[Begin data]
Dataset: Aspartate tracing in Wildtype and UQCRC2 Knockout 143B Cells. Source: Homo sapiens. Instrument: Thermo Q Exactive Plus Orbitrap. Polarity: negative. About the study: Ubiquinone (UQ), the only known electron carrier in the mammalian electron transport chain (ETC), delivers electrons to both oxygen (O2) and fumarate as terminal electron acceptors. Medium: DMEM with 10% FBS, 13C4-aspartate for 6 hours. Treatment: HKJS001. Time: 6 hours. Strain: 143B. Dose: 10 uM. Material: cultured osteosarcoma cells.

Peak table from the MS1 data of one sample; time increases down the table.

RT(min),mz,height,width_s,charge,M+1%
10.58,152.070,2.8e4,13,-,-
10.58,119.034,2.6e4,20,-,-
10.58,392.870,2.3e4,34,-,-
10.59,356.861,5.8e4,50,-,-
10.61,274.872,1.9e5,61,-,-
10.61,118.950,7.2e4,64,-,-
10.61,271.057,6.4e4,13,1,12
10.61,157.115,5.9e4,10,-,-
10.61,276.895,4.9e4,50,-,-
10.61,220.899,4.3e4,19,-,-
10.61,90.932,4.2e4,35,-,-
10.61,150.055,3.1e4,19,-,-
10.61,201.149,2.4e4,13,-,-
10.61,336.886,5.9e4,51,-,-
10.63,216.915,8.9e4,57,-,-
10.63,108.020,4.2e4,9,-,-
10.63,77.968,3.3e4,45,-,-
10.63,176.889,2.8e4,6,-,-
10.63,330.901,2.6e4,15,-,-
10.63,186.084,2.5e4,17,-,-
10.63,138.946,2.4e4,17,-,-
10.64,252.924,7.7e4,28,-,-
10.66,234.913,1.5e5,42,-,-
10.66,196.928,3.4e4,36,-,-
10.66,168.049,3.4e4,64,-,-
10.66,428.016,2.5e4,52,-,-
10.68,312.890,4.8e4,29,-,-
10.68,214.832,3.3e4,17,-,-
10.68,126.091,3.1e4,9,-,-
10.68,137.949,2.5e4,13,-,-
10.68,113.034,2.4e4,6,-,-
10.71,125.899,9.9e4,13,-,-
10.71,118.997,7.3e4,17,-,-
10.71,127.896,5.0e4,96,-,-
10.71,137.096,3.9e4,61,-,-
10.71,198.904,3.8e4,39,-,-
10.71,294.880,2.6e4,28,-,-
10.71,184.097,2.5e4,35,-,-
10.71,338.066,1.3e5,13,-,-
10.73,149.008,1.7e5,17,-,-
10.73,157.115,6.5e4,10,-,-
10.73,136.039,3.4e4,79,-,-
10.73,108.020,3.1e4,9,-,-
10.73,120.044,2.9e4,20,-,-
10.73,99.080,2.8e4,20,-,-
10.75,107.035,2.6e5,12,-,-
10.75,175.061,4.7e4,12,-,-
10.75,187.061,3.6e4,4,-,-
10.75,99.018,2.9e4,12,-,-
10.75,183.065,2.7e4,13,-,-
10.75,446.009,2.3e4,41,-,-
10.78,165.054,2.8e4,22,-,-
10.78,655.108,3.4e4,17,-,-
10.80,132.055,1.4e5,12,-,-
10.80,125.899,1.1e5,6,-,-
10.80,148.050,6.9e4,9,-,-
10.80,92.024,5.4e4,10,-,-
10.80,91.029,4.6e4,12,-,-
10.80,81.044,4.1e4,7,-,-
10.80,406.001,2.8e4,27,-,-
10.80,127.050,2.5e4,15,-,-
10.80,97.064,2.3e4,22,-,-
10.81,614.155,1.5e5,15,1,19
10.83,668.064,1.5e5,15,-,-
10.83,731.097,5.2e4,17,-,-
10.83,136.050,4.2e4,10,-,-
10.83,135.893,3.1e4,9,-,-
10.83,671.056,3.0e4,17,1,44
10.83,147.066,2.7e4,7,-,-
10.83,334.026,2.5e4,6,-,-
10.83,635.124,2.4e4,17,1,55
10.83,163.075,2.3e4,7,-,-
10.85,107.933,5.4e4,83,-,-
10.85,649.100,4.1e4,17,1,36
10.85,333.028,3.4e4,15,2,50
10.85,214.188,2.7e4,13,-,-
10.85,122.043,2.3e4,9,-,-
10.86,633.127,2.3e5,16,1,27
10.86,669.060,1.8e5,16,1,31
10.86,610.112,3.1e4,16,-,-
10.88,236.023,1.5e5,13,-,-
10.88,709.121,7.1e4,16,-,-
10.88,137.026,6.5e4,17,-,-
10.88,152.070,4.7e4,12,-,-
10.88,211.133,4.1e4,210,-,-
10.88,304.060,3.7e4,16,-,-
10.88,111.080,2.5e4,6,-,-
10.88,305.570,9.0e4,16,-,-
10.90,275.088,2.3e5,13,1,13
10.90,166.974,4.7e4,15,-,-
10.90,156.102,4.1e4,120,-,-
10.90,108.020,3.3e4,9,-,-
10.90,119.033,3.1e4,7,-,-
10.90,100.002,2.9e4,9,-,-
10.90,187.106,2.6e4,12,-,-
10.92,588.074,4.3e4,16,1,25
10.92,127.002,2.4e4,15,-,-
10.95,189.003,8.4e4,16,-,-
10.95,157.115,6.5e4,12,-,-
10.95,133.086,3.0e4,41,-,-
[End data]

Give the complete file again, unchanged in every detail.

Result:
Dataset: Aspartate tracing in Wildtype and UQCRC2 Knockout 143B Cells. Source: Homo sapiens. Instrument: Thermo Q Exactive Plus Orbitrap. Polarity: negative. About the study: Ubiquinone (UQ), the only known electron carrier in the mammalian electron transport chain (ETC), delivers electrons to both oxygen (O2) and fumarate as terminal electron acceptors. Medium: DMEM with 10% FBS, 13C4-aspartate for 6 hours. Treatment: HKJS001. Time: 6 hours. Strain: 143B. Dose: 10 uM. Material: cultured osteosarcoma cells.

Peak table from the MS1 data of one sample; time increases down the table.

RT(min),mz,height,width_s,charge,M+1%
10.58,152.070,2.8e4,13,-,-
10.58,119.034,2.6e4,20,-,-
10.58,392.870,2.3e4,34,-,-
10.59,356.861,5.8e4,50,-,-
10.61,274.872,1.9e5,61,-,-
10.61,118.950,7.2e4,64,-,-
10.61,271.057,6.4e4,13,1,12
10.61,157.115,5.9e4,10,-,-
10.61,276.895,4.9e4,50,-,-
10.61,220.899,4.3e4,19,-,-
10.61,90.932,4.2e4,35,-,-
10.61,150.055,3.1e4,19,-,-
10.61,201.149,2.4e4,13,-,-
10.61,336.886,5.9e4,51,-,-
10.63,216.915,8.9e4,57,-,-
10.63,108.020,4.2e4,9,-,-
10.63,77.968,3.3e4,45,-,-
10.63,176.889,2.8e4,6,-,-
10.63,330.901,2.6e4,15,-,-
10.63,186.084,2.5e4,17,-,-
10.63,138.946,2.4e4,17,-,-
10.64,252.924,7.7e4,28,-,-
10.66,234.913,1.5e5,42,-,-
10.66,196.928,3.4e4,36,-,-
10.66,168.049,3.4e4,64,-,-
10.66,428.016,2.5e4,52,-,-
10.68,312.890,4.8e4,29,-,-
10.68,214.832,3.3e4,17,-,-
10.68,126.091,3.1e4,9,-,-
10.68,137.949,2.5e4,13,-,-
10.68,113.034,2.4e4,6,-,-
10.71,125.899,9.9e4,13,-,-
10.71,118.997,7.3e4,17,-,-
10.71,127.896,5.0e4,96,-,-
10.71,137.096,3.9e4,61,-,-
10.71,198.904,3.8e4,39,-,-
10.71,294.880,2.6e4,28,-,-
10.71,184.097,2.5e4,35,-,-
10.71,338.066,1.3e5,13,-,-
10.73,149.008,1.7e5,17,-,-
10.73,157.115,6.5e4,10,-,-
10.73,136.039,3.4e4,79,-,-
10.73,108.020,3.1e4,9,-,-
10.73,120.044,2.9e4,20,-,-
10.73,99.080,2.8e4,20,-,-
10.75,107.035,2.6e5,12,-,-
10.75,175.061,4.7e4,12,-,-
10.75,187.061,3.6e4,4,-,-
10.75,99.018,2.9e4,12,-,-
10.75,183.065,2.7e4,13,-,-
10.75,446.009,2.3e4,41,-,-
10.78,165.054,2.8e4,22,-,-
10.78,655.108,3.4e4,17,-,-
10.80,132.055,1.4e5,12,-,-
10.80,125.899,1.1e5,6,-,-
10.80,148.050,6.9e4,9,-,-
10.80,92.024,5.4e4,10,-,-
10.80,91.029,4.6e4,12,-,-
10.80,81.044,4.1e4,7,-,-
10.80,406.001,2.8e4,27,-,-
10.80,127.050,2.5e4,15,-,-
10.80,97.064,2.3e4,22,-,-
10.81,614.155,1.5e5,15,1,19
10.83,668.064,1.5e5,15,-,-
10.83,731.097,5.2e4,17,-,-
10.83,136.050,4.2e4,10,-,-
10.83,135.893,3.1e4,9,-,-
10.83,671.056,3.0e4,17,1,44
10.83,147.066,2.7e4,7,-,-
10.83,334.026,2.5e4,6,-,-
10.83,635.124,2.4e4,17,1,55
10.83,163.075,2.3e4,7,-,-
10.85,107.933,5.4e4,83,-,-
10.85,649.100,4.1e4,17,1,36
10.85,333.028,3.4e4,15,2,50
10.85,214.188,2.7e4,13,-,-
10.85,122.043,2.3e4,9,-,-
10.86,633.127,2.3e5,16,1,27
10.86,669.060,1.8e5,16,1,31
10.86,610.112,3.1e4,16,-,-
10.88,236.023,1.5e5,13,-,-
10.88,709.121,7.1e4,16,-,-
10.88,137.026,6.5e4,17,-,-
10.88,152.070,4.7e4,12,-,-
10.88,211.133,4.1e4,210,-,-
10.88,304.060,3.7e4,16,-,-
10.88,111.080,2.5e4,6,-,-
10.88,305.570,9.0e4,16,-,-
10.90,275.088,2.3e5,13,1,13
10.90,166.974,4.7e4,15,-,-
10.90,156.102,4.1e4,120,-,-
10.90,108.020,3.3e4,9,-,-
10.90,119.033,3.1e4,7,-,-
10.90,100.002,2.9e4,9,-,-
10.90,187.106,2.6e4,12,-,-
10.92,588.074,4.3e4,16,1,25
10.92,127.002,2.4e4,15,-,-
10.95,189.003,8.4e4,16,-,-
10.95,157.115,6.5e4,12,-,-
10.95,133.086,3.0e4,41,-,-